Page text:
of 6 to 12 months before complete battery depletion so that you and
your physician may have ample time to schedule an elective
5) Can I have an MRI after pacemaker/defibrillator? No. Current
devices are not MRI compatible (although futures ones are in development).
Although in theory it is reasonably safe, rare but severe (sometimes
fatal) consequences have been reported when someone with a
pacemaker goes through an MRI. It is generally recommended
that alternative imaging modalities, such as CT scanning, be used.
6) Can I go through airport security with my pacemaker/defibrillator?
Yes. It is generally safe. However, one may prefer
hand-search instead of going through the metal detector because of
personal preference. Most importantly, one should
never have the security personnel place the metal detector wand
directly over the pacemaker or defibrillator.
7) Can I use a microwave oven with my pacemaker/defibrillator? No
problem. This is an old wife's tale that just refuses to go away.
Currently there are no contraindications (or warning label) for the use of a microwave
with any implanted devices.
8) Can I use a cell phone? Cell phones are generally safe. New generations
of devices have been cell-phone tested and cell-phone compatible
since the mid 1990s. As a general
rule, however, we advise that when a cell phone must be used that
it be held on the side opposite your pacemaker of defibrillator in
order to minimize any potential
and theoretical interference.
9) Does the pacemaker/defibrillator tick?
Can I hear my pacemaker/defibrillator?
Some patients are absolutely convinced that they hear their
pacemaker of defibrillator tick. This is not possible. Pacemakers make absolutely no sound whether it is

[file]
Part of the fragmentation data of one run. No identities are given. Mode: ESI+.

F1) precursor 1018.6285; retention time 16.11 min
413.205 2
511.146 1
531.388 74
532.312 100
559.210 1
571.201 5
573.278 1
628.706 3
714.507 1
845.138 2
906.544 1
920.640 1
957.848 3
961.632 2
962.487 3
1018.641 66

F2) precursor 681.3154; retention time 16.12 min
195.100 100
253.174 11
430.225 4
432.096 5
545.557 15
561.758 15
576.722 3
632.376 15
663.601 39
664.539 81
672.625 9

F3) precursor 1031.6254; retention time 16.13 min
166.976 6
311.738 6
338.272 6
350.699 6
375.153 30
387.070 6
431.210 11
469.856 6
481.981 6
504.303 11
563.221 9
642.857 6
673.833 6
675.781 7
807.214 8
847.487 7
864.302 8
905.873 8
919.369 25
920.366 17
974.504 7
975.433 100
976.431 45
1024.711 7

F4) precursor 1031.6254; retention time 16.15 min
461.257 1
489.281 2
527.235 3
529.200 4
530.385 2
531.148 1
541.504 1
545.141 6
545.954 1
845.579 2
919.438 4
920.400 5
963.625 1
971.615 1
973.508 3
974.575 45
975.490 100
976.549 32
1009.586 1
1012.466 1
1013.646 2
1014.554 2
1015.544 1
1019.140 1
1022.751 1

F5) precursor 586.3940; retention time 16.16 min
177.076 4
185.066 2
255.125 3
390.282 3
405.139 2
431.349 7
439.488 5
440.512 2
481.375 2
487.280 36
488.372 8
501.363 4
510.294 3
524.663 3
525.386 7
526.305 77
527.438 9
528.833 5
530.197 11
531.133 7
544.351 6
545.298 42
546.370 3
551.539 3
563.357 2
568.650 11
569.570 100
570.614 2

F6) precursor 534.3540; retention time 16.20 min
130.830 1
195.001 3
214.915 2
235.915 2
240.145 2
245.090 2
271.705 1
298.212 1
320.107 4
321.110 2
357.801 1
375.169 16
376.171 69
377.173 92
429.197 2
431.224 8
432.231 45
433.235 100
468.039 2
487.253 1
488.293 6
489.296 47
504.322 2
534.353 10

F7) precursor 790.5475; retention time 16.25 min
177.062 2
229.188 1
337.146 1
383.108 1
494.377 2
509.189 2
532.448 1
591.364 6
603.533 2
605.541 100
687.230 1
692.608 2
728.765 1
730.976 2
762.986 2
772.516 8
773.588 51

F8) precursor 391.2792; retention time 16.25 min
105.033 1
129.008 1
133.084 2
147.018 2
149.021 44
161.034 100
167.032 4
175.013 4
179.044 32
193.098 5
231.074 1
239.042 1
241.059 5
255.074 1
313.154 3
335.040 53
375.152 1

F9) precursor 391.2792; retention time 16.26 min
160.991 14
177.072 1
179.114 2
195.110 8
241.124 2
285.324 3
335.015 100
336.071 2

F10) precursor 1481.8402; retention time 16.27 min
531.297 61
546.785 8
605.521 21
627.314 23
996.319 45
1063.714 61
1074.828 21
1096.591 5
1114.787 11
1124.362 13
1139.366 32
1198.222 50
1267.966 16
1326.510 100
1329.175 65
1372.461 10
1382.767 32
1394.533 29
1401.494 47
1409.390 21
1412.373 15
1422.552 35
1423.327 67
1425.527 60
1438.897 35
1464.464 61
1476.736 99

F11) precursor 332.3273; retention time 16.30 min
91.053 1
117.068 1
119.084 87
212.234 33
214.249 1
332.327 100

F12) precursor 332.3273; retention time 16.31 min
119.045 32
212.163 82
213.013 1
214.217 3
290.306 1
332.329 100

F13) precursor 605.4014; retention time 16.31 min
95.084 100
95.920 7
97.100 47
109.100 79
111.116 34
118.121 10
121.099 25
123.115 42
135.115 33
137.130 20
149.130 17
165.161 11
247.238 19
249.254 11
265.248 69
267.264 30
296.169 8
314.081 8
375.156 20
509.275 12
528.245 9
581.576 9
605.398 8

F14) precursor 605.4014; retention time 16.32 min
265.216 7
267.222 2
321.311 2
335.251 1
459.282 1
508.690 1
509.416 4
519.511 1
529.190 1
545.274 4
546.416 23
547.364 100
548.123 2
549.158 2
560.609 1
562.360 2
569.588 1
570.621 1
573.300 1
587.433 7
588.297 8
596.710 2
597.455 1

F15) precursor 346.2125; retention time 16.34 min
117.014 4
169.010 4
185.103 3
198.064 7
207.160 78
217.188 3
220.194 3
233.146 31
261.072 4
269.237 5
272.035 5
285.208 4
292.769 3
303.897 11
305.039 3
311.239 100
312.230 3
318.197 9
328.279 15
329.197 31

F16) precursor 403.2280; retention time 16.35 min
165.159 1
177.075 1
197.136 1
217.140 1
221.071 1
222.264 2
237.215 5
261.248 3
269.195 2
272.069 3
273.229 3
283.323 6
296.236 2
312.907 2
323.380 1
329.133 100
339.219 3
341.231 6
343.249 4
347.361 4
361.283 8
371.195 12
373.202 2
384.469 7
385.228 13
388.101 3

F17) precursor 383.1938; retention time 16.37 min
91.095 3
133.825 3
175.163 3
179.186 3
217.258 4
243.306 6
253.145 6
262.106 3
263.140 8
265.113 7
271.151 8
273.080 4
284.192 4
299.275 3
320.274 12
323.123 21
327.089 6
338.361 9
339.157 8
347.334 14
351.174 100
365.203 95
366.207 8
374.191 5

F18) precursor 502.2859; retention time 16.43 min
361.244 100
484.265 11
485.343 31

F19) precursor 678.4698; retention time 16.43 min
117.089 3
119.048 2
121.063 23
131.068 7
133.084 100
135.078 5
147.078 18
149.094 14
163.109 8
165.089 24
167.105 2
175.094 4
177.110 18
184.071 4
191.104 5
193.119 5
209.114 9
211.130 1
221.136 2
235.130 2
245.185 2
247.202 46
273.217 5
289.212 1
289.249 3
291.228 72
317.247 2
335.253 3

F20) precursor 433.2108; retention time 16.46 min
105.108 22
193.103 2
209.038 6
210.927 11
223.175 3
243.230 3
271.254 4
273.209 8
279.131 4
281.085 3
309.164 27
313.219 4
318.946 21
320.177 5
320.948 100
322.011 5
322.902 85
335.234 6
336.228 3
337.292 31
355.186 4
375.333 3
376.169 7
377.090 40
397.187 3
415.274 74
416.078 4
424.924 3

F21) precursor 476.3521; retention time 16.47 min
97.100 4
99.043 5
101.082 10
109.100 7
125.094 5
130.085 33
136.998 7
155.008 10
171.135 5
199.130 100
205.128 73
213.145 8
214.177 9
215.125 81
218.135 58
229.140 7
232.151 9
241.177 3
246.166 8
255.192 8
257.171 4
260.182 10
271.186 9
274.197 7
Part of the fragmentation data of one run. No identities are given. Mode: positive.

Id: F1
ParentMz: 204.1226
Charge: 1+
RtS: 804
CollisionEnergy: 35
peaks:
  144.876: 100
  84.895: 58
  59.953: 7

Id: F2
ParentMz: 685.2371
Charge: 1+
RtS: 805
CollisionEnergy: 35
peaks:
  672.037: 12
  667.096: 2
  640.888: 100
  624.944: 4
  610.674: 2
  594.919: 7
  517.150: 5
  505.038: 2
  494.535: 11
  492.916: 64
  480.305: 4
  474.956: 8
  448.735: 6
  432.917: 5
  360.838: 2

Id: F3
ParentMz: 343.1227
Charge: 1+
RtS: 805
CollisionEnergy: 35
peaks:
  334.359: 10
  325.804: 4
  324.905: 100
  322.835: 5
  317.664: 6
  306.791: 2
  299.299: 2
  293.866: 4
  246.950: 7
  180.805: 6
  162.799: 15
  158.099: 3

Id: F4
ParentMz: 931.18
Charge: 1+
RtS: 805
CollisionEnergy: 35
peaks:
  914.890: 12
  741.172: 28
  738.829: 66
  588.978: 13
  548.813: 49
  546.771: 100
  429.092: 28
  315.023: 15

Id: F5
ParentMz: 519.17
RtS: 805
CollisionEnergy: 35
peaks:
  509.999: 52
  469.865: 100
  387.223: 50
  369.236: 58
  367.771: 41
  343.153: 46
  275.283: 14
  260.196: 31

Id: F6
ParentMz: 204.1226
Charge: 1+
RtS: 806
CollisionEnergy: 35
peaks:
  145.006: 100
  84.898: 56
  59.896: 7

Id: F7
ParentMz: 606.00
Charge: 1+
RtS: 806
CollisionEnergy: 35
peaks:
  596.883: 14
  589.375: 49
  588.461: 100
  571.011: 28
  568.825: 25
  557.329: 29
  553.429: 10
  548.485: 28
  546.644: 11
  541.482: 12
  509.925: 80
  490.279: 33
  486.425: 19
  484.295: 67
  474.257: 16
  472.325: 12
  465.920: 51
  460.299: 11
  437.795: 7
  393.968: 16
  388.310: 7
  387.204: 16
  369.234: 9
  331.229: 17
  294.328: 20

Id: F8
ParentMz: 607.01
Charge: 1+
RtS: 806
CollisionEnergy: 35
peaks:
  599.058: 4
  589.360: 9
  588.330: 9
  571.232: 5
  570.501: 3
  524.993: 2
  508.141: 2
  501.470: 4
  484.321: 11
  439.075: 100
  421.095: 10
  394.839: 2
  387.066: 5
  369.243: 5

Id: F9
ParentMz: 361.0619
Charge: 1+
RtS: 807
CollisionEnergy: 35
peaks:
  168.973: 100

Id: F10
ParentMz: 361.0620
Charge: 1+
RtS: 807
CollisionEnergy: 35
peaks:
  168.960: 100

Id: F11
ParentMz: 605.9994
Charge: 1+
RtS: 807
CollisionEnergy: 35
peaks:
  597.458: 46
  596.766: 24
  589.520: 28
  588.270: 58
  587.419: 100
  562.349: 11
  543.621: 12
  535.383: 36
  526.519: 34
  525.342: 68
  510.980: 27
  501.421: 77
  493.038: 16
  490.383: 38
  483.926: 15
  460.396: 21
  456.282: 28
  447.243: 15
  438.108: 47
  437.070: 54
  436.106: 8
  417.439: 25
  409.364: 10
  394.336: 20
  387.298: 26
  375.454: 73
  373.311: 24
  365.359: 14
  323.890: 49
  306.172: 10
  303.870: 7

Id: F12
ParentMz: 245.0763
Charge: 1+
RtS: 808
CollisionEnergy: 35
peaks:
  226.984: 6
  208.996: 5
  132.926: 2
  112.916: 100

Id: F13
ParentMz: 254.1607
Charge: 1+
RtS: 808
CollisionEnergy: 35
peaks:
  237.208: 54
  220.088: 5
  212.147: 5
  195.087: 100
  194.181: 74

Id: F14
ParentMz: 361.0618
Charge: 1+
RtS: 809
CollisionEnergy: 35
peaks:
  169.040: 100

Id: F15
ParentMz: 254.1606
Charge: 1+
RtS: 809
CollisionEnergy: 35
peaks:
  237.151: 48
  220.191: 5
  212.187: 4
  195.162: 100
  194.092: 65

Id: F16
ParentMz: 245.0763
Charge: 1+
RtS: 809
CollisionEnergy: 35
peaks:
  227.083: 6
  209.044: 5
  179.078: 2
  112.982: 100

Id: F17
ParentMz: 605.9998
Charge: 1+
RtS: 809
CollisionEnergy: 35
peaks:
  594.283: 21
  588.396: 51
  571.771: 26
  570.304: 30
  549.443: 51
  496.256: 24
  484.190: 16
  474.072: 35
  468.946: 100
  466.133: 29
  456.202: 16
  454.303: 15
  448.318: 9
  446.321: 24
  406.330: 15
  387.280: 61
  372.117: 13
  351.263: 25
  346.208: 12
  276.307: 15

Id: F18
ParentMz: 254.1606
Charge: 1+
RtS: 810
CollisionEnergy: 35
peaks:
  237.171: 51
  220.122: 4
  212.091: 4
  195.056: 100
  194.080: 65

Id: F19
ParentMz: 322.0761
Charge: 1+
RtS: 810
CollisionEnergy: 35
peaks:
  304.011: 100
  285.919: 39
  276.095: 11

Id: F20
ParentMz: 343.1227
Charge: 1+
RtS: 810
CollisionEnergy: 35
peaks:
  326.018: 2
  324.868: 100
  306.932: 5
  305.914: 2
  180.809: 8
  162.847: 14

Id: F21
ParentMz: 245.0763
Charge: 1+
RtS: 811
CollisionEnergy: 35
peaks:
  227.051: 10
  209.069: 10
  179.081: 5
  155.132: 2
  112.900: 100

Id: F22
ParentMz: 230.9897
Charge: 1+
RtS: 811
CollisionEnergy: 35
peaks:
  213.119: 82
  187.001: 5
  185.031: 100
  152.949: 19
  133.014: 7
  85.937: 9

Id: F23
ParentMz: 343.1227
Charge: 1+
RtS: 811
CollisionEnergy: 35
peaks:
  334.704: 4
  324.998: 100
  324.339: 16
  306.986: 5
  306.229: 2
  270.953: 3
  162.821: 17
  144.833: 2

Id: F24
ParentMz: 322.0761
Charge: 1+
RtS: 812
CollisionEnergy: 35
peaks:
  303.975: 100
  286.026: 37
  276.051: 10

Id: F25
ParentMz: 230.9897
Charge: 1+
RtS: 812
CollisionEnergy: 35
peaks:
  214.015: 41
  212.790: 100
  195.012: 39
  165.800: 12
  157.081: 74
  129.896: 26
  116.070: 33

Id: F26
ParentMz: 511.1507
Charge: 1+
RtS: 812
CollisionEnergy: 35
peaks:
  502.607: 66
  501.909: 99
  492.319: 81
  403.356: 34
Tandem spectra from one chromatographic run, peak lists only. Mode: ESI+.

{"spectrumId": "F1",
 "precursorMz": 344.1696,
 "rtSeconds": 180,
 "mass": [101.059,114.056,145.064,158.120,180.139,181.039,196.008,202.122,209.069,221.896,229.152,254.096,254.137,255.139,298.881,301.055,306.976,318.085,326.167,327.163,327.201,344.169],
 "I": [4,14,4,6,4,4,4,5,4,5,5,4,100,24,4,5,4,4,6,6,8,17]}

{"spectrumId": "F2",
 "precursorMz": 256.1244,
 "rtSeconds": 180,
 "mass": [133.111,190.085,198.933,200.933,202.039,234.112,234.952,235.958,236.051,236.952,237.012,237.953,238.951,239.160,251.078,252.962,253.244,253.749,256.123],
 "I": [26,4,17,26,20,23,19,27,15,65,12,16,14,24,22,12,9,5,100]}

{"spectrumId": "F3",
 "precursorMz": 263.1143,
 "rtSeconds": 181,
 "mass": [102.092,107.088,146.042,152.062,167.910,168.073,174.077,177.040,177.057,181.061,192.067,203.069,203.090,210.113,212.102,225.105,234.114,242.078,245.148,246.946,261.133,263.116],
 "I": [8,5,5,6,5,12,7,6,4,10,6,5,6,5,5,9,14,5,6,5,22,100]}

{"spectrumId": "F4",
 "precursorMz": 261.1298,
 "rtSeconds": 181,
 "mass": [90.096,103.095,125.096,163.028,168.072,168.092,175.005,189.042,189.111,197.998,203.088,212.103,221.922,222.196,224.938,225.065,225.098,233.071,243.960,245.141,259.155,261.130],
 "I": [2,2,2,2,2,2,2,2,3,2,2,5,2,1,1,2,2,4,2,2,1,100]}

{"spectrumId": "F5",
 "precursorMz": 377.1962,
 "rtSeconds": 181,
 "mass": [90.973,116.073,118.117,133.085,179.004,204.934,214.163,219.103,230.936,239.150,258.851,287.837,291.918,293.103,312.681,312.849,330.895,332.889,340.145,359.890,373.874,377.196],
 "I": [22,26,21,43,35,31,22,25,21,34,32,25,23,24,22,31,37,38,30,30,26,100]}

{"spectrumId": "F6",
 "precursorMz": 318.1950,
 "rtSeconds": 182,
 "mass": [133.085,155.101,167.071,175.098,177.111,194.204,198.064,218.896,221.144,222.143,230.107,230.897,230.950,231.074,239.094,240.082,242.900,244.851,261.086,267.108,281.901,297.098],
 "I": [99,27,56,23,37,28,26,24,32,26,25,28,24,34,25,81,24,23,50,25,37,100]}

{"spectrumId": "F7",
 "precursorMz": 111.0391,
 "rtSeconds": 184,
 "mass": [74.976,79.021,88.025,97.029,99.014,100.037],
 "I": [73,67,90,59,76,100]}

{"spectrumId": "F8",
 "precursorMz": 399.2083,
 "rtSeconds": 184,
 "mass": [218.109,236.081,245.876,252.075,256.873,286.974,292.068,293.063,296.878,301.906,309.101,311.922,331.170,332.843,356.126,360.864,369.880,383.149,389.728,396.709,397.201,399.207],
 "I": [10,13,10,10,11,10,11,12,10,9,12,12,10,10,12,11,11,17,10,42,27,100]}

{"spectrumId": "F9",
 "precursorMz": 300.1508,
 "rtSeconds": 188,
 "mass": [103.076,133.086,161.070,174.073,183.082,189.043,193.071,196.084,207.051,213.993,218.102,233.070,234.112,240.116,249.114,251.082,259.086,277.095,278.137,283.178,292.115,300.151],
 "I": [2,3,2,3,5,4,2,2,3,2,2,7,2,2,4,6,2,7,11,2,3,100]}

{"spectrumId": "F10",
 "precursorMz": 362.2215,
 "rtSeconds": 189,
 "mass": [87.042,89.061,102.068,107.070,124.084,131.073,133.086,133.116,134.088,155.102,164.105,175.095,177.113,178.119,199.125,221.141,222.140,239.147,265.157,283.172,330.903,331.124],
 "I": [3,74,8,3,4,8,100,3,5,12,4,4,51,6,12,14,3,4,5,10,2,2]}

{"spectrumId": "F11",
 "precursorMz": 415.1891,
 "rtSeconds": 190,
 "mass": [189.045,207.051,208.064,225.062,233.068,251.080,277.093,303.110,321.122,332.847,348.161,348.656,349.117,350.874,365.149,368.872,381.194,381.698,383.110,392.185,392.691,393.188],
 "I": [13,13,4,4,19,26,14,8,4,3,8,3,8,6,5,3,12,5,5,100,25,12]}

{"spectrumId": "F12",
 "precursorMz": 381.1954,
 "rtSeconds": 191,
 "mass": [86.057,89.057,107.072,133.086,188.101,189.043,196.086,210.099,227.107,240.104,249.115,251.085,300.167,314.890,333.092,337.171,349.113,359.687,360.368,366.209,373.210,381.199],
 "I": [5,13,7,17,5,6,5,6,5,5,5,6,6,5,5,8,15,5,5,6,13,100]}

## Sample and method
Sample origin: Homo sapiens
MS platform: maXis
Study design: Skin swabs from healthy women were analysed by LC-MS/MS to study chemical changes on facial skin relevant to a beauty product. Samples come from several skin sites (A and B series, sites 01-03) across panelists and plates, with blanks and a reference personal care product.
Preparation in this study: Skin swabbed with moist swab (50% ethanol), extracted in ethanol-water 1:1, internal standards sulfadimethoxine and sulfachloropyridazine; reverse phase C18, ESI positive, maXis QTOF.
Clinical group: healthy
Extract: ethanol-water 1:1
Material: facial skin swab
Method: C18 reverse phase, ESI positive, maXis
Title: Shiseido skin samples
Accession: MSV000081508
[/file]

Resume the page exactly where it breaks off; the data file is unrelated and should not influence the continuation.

pacing or not pacing. Likewise, defibrillators do not make any sound
when pacing or shocking the heart. The defibrillator, however, has a
built-in warning system that will
emit a beeping sound once a day (usually programmed to occur in
the morning) if the over-night check-up performed during your sleep revealed
an abnormality. The defibrillator will also emit a beeping
sound when a magnet is applied.
10) Can I take Viagra? Is there any limitation on sex? Viagra is
not contraindicated in patients with a pacemaker or defibrillator,
per se. However, precautions
should be taken if you have severe heart conditions, in which case
you should discuss with your general cardiologist. Although pacemakers and defibrillators are compatible with
most activities of a normal life style, including sex, sometimes
the heartbeat can run too fast during sex so as to result in the
discharge of the defibrillator.
11) Do I need antibiotics for dental work? No. There is no specific
indication for antibiotics related to your devices. However,
many patients may need antibiotics for other heart conditions, such
as mitral valve prolapse.
12) Can a pacemaker/defibrillator be reused
or recycled? We get this question
quite frequently. There is currently no role for a used device
in this country. FDA allows only brand new devices to be implanted
in this country.
13) How do I know if I receive a shock
from my defibrillator? A defibrillator shock is
uncomfortable and will not be subtle. However, there have
been occasional patients who did receive shocks but did not remember
the event, especially if it occurred during sleep or if patient
passes out as the result of the event. If there is any doubt,
one should make an appointment to have the defibrillator evaluated
in the office. The device keeps all its memory of any
arrhythmias and the memory can be downloaded for your physician to